The field of photography encompasses so many beautiful details and past events that hold a significant place in its history. Surprisingly, there are many photographers who are still unaware of some of these amazing photography facts that helped to shape the way we do photography today. In this article, I have prepared at least 15 of these facts to share with you to give an insight as to how the world of photography was shaped by them and why it is you should know them as a photographer yourself. After learning some of these random but important facts, I encourage you to share them with another photographer as I am with you through this article. Let’s begin
A photograph by the name of “Bliss” is known to be one of the most viewed photographs in the world. Many of you may not know it by name but if you’re a 90’s child like me then you have seen it at some point during your childhood or almost every day. The photograph was set as the default wallpaper for Windows XP. The photograph was taken in 1996 which was long before the technology giants launched the Windows XP software. The photographer who captures this image is known as Charles O’Rear. He ventured to California, more specifically the Sonoma County and created an image that could easily be classified as a staple in photography. It has been speculated over the years that the image was digitally manipulated but O’Rear has stated that it never was. The image was taken on a medium format camera and is currently almost impossible to accurately recreate. Over the years the landscape has developed and gone through significant change.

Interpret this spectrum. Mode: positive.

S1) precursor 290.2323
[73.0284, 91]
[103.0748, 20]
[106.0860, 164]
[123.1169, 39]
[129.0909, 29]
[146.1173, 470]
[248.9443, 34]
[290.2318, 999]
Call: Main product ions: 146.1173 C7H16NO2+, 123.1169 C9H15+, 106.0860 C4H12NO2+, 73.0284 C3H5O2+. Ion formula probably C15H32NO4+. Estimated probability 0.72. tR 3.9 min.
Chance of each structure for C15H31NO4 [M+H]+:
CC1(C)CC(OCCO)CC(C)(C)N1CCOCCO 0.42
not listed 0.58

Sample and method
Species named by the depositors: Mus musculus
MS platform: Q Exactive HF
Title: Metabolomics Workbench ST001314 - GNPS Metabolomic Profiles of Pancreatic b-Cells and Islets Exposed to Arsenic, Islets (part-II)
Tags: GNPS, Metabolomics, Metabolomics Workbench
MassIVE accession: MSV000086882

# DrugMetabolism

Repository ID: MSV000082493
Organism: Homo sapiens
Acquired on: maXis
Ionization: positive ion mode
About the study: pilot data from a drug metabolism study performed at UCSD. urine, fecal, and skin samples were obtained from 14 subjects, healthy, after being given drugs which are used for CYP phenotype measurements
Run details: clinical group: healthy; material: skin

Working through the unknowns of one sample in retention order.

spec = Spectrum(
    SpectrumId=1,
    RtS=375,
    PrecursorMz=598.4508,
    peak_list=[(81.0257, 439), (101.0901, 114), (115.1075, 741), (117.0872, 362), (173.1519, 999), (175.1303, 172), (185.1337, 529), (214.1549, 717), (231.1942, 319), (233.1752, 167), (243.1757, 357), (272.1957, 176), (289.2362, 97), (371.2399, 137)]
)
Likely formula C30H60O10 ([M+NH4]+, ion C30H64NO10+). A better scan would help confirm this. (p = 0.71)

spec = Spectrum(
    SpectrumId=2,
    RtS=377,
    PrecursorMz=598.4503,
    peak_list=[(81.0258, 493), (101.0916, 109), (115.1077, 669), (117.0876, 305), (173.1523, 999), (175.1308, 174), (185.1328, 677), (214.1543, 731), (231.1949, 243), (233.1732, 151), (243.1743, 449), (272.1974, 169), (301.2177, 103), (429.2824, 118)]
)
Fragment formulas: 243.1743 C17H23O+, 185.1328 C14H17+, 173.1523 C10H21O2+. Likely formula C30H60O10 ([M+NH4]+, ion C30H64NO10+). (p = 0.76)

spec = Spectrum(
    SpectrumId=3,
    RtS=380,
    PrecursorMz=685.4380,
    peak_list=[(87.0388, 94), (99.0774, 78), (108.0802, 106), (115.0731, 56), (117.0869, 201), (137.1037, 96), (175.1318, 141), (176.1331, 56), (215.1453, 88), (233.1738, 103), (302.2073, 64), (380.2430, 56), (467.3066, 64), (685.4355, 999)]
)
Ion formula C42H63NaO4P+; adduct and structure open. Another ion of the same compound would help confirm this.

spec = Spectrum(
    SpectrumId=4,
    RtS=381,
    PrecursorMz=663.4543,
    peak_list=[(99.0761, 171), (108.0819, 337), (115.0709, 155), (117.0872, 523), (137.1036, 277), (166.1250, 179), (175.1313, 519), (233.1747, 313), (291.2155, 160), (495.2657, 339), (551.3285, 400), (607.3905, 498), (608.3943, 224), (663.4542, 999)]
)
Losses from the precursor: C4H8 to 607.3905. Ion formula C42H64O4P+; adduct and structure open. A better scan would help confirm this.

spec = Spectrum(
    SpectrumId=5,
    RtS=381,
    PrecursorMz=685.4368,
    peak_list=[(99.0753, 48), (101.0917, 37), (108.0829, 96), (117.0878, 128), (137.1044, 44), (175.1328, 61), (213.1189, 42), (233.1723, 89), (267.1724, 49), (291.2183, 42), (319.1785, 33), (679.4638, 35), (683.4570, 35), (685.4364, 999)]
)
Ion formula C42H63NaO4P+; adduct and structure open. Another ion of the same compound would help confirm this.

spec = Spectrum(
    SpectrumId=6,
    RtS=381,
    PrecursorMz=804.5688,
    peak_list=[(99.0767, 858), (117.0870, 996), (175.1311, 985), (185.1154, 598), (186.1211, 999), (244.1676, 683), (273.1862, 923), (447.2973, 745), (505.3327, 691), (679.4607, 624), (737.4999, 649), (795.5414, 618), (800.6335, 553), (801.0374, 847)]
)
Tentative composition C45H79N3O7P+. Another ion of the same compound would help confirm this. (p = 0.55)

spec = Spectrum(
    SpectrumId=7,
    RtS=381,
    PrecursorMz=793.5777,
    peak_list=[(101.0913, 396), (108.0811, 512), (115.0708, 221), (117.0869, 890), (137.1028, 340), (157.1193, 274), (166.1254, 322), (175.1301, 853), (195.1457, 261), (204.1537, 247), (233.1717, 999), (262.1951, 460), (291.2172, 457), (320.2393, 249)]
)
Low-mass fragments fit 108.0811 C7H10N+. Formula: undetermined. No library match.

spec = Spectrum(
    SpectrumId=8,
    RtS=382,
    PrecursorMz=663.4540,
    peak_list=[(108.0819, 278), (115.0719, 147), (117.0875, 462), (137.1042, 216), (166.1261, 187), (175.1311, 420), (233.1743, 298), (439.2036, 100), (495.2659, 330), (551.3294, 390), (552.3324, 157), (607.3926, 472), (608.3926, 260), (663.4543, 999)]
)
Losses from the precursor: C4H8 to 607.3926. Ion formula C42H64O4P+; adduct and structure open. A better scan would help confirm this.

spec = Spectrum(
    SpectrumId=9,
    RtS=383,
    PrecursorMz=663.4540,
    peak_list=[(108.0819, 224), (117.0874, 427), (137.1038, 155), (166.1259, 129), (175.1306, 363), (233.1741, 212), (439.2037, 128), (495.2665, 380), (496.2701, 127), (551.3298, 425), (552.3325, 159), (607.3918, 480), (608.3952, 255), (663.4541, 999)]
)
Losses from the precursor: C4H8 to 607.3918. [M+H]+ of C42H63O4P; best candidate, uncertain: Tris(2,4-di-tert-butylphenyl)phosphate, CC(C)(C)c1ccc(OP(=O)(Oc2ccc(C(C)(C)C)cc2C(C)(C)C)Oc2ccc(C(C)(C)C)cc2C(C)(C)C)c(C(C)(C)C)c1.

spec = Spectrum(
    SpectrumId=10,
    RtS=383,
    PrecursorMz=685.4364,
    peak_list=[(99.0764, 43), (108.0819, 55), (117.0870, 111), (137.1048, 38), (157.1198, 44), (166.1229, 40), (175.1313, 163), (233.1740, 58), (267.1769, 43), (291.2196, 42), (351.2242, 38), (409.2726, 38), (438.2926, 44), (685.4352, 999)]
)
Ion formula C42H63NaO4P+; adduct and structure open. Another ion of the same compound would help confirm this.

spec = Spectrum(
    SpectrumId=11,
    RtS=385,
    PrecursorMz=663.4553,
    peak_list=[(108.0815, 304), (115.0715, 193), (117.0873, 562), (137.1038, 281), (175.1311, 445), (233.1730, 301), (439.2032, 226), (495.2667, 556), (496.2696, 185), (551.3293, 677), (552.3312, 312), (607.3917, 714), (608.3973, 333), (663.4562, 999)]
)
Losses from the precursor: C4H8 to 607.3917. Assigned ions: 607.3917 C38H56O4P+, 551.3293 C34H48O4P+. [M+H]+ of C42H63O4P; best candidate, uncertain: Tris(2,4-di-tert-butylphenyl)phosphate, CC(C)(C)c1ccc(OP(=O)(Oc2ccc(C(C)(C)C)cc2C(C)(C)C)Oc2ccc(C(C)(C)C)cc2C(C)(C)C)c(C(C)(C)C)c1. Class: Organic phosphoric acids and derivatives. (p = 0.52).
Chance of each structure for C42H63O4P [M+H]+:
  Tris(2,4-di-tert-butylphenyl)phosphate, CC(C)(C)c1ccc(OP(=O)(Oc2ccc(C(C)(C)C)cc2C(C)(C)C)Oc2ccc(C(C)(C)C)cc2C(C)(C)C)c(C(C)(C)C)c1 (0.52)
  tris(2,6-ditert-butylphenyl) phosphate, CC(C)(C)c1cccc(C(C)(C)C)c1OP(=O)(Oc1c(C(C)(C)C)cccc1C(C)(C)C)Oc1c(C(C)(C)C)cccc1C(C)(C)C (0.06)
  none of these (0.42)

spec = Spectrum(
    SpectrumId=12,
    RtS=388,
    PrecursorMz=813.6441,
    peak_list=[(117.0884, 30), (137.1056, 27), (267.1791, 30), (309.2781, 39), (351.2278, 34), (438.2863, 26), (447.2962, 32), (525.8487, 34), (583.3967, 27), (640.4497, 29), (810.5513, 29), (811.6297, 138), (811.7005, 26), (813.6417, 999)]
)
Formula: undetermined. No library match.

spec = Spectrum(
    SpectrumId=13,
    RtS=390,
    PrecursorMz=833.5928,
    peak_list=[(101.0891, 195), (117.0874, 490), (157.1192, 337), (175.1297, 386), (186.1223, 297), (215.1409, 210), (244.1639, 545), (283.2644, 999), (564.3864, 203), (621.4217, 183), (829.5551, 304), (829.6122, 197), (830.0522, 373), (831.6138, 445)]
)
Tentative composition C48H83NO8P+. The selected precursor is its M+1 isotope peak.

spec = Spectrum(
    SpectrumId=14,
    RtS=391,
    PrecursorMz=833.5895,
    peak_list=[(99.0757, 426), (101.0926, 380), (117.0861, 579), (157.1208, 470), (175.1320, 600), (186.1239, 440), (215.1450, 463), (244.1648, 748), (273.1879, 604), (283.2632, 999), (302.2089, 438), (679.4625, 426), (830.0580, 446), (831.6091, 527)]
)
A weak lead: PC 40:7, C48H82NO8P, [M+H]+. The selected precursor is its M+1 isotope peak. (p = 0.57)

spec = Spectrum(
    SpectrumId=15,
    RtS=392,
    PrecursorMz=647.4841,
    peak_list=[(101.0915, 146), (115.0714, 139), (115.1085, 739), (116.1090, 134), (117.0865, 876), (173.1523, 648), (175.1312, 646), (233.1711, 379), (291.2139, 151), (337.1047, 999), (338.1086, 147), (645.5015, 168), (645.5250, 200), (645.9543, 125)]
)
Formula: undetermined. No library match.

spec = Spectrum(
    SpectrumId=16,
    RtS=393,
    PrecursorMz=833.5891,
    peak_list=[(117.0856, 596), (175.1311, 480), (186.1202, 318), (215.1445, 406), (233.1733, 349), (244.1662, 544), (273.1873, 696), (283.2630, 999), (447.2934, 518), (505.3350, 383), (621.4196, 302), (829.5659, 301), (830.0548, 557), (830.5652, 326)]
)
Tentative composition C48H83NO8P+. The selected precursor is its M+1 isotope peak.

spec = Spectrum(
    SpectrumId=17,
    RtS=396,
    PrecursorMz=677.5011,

Many of us today have dedicated our lives to have a career in the field of photography but do we actually know what photography means? Many of us can share what photography means to us individually but in the literal sense, how much do we know?
The word photography is of Greek origin and can be split into two words which are ‘photos’ and ‘graphe’. These words both essentially mean ‘drawing with light’. This meaning is very powerful as it gives a more in-depth understanding as to what it is we are doing as photographers.